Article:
The rate of housing removals is an often overlooked, but surprisingly important component of housing demand. It is often overlooked because quality data on home removals are scarce to nonexistent. It is important because removals account for about 20% of the demand for housing over the course of a housing cycle. Only net household formation accounts for a bigger share of underlying demand for housing.
Unfortunately, none of the big government statistical agencies publish data on annual housing removals. Every now and then, a private group will take a stab at providing a point estimate in a given year. But these estimates usually only consider a subset of removals. For example, the National Association of Homebuilders recently estimated that nearly 60,000 homes were removed in 2017 to make way for new single-family homes. While this data point is interesting, it does not give us a complete picture of the removal category as it leaves out the multifamily and mobile home sectors and does not account for homes that are removed from the housing stock for other reasons.
The U.S. Census Bureau does not publish an estimate of annual housing removals, but it does provide the tools for motivated analysts to generate these numbers themselves. Census researchers publish housing unit loss rates in the methodology document found within the Population and Housing Units Estimates section of the Census website. These loss rates are updated on a sporadic basis, and the last update took place in 2011. The data for housing loss are taken from the biannual American Housing Survey. The following situations count as a permanent loss of a housing unit according to this survey:
1. Interior exposed to elements
2. Unit demolished or lost in a disaster
3. House or mobile home is moved
A housing unit is considered lost if it appeared in 2009 but was included in one of the three categories above in 2011. The loss rates vary by the decade in which the housing unit was built. The survey considers single and multi-family housing units, mobile homes and other types of homes.
The most recent loss rates are seen in Table 1. Note that homes built after 2000 are assumed to have a loss rate of zero and that all homes built before 1940 have the same loss rate whether they were built in 1939 or 1899. These factors would tend to bias our overall housing removal estimate downward somewhat.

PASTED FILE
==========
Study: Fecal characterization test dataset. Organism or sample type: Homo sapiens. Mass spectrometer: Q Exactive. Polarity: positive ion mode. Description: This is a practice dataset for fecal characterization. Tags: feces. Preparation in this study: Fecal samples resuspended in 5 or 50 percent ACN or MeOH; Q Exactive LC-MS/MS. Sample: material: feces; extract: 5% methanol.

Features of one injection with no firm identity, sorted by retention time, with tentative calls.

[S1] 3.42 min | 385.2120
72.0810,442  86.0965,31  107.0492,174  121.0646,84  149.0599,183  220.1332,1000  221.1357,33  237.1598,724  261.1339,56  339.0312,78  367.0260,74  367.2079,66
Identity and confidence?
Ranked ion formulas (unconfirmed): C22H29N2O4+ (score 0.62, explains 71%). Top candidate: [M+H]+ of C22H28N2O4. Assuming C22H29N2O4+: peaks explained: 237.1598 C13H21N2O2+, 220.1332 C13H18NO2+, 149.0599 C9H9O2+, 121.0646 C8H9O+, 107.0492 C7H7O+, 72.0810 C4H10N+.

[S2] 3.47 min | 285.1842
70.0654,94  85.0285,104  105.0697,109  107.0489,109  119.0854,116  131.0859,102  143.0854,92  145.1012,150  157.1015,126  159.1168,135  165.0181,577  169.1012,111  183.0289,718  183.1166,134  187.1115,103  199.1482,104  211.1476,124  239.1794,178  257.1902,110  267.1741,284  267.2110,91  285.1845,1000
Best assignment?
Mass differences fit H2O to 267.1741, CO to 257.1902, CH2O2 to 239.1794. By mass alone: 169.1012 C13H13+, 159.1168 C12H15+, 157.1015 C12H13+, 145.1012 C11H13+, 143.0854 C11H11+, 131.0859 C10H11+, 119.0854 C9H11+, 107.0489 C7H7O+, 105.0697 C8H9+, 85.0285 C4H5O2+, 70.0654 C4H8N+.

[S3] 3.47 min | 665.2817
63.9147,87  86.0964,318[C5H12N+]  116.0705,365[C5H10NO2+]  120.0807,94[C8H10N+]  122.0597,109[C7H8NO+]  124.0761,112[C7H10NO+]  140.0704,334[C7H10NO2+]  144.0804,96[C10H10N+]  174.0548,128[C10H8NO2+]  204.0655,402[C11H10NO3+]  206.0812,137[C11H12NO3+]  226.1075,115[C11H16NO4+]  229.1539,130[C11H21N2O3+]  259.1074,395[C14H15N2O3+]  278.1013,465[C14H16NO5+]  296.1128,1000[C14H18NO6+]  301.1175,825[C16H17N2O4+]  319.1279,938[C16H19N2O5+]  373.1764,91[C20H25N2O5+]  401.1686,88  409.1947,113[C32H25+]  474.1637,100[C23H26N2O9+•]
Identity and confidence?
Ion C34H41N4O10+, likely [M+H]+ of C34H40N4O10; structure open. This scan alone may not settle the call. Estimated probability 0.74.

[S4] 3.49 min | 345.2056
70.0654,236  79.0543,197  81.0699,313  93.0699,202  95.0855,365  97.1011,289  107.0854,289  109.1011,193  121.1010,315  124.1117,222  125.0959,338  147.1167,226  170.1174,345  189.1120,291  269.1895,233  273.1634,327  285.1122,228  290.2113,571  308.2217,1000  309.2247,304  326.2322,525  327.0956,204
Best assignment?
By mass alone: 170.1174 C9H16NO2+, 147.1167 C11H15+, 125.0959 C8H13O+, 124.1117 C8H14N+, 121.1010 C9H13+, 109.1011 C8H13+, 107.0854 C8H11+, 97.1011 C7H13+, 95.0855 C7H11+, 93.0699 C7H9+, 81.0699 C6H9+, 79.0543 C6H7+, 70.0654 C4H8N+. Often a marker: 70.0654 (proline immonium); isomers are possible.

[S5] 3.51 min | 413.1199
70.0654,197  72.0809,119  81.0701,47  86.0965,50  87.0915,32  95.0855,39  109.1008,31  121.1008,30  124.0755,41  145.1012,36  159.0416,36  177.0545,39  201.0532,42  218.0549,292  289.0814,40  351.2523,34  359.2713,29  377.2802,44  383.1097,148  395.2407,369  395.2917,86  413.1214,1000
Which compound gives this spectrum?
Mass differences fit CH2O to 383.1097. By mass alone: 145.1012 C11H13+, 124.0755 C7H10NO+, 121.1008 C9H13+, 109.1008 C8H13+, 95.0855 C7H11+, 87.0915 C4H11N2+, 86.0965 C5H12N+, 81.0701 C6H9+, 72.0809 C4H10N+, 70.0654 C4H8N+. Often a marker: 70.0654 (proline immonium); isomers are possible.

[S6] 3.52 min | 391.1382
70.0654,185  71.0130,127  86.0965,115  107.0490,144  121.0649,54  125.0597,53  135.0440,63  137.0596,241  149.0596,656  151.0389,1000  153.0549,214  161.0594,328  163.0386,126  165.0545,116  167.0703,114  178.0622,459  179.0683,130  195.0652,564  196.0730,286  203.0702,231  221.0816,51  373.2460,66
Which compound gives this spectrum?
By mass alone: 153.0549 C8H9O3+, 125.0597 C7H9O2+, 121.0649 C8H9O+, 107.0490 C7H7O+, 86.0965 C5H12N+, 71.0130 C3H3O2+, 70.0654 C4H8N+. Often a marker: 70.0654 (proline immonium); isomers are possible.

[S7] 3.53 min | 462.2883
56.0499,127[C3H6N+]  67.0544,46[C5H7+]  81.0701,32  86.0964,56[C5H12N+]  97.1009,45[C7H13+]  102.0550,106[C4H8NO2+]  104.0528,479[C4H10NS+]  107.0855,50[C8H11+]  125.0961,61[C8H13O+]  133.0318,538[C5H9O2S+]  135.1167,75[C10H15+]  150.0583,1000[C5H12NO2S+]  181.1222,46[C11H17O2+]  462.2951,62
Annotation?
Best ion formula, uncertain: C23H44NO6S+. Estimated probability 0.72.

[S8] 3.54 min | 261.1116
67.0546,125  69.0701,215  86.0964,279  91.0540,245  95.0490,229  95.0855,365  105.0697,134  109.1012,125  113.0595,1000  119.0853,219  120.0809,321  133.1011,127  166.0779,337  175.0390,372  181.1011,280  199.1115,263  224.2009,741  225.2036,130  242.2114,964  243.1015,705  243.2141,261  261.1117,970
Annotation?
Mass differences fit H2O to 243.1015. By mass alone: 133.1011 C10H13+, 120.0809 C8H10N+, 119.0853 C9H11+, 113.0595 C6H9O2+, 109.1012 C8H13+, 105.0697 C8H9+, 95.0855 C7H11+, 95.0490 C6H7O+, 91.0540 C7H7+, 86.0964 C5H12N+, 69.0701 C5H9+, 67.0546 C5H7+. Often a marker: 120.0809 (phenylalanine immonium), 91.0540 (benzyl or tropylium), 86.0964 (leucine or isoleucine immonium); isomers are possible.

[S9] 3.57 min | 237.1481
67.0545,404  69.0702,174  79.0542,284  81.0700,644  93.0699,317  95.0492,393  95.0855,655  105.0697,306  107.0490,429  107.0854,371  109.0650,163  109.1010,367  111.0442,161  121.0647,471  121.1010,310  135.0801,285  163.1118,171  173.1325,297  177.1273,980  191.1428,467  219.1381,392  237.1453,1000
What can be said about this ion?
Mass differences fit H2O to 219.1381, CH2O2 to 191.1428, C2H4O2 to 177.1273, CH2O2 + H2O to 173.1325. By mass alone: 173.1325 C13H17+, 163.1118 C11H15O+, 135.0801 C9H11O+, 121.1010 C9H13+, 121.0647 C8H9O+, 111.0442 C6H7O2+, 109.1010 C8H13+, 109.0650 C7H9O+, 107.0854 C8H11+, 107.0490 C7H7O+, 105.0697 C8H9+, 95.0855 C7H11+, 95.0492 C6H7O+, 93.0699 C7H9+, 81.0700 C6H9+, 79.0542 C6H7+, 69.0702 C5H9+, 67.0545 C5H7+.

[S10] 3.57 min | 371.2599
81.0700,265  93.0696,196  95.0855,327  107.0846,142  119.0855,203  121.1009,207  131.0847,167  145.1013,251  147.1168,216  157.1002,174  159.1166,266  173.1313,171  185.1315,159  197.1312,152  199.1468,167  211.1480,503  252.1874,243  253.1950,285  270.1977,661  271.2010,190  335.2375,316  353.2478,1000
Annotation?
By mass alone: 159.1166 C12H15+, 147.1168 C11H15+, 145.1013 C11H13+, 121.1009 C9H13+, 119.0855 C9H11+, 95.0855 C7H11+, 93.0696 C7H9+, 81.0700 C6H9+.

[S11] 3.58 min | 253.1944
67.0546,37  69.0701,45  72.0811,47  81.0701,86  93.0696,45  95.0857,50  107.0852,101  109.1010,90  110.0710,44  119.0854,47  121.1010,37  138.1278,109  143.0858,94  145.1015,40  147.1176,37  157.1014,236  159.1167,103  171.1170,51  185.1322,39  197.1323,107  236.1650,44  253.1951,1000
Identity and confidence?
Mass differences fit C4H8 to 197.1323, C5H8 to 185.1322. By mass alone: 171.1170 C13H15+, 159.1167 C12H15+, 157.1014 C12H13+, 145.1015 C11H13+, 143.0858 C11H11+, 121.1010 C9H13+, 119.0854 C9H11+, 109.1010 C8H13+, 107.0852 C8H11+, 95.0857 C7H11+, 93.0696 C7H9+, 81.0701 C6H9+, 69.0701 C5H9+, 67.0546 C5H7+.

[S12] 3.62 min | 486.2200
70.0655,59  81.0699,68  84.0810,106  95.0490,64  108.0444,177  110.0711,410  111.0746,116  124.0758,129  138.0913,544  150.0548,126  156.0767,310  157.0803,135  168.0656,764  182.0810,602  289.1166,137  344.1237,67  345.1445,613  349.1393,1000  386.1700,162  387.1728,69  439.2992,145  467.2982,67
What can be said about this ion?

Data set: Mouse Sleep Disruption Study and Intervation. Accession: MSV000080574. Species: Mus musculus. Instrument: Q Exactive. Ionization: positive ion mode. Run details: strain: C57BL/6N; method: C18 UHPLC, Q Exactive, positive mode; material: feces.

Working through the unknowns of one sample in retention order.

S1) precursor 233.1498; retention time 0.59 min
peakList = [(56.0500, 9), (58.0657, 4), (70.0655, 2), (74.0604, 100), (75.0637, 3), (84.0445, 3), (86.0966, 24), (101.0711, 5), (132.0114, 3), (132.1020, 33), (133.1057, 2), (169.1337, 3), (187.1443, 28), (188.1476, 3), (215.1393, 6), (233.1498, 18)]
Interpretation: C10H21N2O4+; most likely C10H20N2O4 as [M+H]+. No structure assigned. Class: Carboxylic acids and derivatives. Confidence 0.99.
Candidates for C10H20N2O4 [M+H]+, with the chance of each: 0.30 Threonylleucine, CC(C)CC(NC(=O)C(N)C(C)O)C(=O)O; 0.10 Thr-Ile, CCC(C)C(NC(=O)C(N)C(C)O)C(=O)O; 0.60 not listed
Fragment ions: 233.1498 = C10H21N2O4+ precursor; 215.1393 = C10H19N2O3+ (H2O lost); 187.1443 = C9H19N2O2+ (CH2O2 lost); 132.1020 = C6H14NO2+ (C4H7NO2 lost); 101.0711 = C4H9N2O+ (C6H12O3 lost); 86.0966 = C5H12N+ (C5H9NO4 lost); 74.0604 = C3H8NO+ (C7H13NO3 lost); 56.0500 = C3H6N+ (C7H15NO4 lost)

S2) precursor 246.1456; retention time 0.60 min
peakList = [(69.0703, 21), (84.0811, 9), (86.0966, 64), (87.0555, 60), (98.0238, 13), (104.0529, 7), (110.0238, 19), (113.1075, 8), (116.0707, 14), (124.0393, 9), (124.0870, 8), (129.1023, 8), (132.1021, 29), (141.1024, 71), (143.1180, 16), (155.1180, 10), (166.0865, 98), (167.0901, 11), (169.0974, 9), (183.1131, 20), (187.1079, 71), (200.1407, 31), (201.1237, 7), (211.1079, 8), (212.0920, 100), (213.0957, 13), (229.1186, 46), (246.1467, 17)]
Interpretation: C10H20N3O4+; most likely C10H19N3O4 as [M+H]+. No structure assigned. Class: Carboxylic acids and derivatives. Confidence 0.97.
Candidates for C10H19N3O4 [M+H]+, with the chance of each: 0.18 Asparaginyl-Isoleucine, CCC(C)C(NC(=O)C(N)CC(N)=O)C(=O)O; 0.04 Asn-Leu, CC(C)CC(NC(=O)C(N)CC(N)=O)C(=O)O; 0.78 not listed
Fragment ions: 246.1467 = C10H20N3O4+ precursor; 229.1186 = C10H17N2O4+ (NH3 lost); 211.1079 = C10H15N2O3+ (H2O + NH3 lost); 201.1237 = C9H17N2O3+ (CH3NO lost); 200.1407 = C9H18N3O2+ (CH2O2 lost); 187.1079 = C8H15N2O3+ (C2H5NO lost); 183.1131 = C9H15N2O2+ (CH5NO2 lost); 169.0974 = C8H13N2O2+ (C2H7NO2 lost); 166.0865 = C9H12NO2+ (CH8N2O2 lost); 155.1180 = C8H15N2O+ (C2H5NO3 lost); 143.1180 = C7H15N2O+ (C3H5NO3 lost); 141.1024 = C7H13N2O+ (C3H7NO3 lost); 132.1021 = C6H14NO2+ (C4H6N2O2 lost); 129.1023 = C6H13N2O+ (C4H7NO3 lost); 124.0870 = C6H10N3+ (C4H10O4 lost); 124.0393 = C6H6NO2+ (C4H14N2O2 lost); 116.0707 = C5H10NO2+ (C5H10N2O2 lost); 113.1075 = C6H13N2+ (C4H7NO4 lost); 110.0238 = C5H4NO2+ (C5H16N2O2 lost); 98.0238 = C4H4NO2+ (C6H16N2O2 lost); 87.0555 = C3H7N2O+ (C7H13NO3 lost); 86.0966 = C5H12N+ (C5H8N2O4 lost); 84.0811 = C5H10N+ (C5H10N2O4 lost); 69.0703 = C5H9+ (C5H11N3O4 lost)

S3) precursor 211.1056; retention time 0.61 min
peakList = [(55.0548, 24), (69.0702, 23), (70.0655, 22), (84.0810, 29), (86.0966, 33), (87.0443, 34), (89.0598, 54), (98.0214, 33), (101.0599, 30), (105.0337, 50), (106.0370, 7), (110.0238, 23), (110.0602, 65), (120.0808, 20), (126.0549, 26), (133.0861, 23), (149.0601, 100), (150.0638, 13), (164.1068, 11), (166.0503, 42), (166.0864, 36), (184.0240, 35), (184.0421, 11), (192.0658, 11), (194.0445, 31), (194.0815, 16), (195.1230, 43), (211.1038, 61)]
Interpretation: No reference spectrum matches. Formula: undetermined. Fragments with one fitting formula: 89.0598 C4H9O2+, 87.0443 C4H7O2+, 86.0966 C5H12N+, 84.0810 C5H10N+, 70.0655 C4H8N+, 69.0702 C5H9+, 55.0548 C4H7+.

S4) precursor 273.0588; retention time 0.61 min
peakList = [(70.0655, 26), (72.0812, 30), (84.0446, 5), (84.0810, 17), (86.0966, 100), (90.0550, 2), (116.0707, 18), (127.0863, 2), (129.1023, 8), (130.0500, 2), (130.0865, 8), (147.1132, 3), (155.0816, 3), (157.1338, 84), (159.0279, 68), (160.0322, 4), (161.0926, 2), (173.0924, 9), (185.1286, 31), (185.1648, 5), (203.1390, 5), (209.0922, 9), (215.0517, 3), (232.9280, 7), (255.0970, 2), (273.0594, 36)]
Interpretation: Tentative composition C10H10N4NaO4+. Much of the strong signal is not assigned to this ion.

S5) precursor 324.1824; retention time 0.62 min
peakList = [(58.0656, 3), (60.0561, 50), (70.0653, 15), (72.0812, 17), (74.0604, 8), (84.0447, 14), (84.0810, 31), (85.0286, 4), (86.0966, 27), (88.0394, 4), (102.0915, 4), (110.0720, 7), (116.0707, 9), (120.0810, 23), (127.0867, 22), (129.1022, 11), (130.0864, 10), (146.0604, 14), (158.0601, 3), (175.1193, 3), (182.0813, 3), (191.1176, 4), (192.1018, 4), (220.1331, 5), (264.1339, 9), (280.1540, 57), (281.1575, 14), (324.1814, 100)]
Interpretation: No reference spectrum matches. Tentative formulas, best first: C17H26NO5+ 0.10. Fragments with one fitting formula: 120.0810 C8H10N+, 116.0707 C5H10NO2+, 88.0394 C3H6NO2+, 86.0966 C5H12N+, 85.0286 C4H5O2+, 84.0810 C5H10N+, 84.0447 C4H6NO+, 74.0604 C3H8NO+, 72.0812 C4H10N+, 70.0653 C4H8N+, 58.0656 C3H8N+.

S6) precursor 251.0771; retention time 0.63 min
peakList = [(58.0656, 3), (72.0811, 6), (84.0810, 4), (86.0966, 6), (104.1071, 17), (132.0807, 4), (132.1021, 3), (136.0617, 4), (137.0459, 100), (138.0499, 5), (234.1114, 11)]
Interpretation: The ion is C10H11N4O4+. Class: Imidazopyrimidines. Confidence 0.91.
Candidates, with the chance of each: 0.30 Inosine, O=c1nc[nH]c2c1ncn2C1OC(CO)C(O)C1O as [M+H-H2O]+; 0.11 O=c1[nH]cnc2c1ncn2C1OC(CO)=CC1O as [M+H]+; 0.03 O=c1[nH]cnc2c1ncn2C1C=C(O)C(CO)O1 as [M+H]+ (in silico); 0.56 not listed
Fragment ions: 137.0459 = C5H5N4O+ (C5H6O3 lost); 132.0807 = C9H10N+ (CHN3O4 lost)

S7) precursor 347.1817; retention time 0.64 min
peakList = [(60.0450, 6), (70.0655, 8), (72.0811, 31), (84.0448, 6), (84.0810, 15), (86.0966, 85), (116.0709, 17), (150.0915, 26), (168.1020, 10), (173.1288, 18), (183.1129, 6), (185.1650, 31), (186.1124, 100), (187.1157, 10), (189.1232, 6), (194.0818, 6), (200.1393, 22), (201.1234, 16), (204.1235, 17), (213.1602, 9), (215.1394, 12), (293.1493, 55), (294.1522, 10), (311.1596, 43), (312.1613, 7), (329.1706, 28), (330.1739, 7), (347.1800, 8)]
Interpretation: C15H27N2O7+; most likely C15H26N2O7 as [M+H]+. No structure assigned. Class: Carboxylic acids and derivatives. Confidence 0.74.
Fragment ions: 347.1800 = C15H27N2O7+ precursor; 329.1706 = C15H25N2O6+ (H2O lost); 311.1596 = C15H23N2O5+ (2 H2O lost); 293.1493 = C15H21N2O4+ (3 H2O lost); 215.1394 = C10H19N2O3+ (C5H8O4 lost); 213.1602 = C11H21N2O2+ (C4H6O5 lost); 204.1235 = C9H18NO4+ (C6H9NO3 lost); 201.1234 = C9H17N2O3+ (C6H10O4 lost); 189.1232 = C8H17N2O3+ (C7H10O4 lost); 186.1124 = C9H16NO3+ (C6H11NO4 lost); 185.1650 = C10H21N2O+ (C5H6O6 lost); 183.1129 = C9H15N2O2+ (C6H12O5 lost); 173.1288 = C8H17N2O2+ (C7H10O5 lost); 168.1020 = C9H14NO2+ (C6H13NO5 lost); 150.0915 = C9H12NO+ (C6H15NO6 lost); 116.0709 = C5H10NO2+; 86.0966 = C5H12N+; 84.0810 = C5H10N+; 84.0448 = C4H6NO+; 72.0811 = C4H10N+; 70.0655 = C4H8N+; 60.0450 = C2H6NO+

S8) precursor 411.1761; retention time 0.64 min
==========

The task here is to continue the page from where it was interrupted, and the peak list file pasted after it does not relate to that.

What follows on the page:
To calculate our housing removals estimate, we apply various loss rates to the housing stock broken down by the year the structure was built. Fortunately, that data is easily found in the 2015 American Housing Survey (which was released in 2017). This data for single and multifamily housing is shown in Graph 1.
After applying the appropriate loss rates to the housing stock figures in shown in Graph 1, we get an annual housing removals figure of 200,000. Next, we consider mobile homes, of which there are relatively few, but which have a high loss rate of 1.76%. The mobile home loss rate is not broken out by the year in which the homes were built. The AHS Survey indicates that there were 8.686 million mobile homes in the U.S. in 2015. Applying the loss rate to this figure translates to a removal figure of 153,000 for this segment. Mobile home shipments have averaged only about 80,000 units per year over the last three years, which means that the installed base of mobile homes is shrinking in the U.S. Mobile homes are likely to continue to lose market share over the next 10- 15 years as their popularity continues to wane.
The most reliable data on population and household formation are only released once every decade when the Decennial Census is released. As a result, the unit of observation for our underlying demand estimate is a decade rather than a year. We typically update our estimates for other determinants (e.g., underlying housing demand such as removals and second home demand) on an intermittent basis as data quality permits.
For the 2010-2019 period, we have raised our estimate for annual housing removals from 300,000 per year to 350,000 (200,000 single and multi-family units plus 150,000 mobile homes). We are also assuming that housing removals in the coming years will average 350,000 annually from 2020 to 2029, but we caution that this figure could be to low due to the aging of the housing stock. After all, the median housing unit in the U.S. was built in 1976.
Bottom line: Housing removals comprise a significant portion of housing demand, and there is a paucity of data for this key indicator. Using loss rates calculated by the Census Bureau and applying them to the U.S. stock of housing units and mobile homes allows us to calculate a plausible estimate of 350,000 housing removals per year in the U.S. for the 2010-2019 decade.
This article was excerpted with permission from FEA’s “Spotlight.” To learn more, visit www.getfea.com.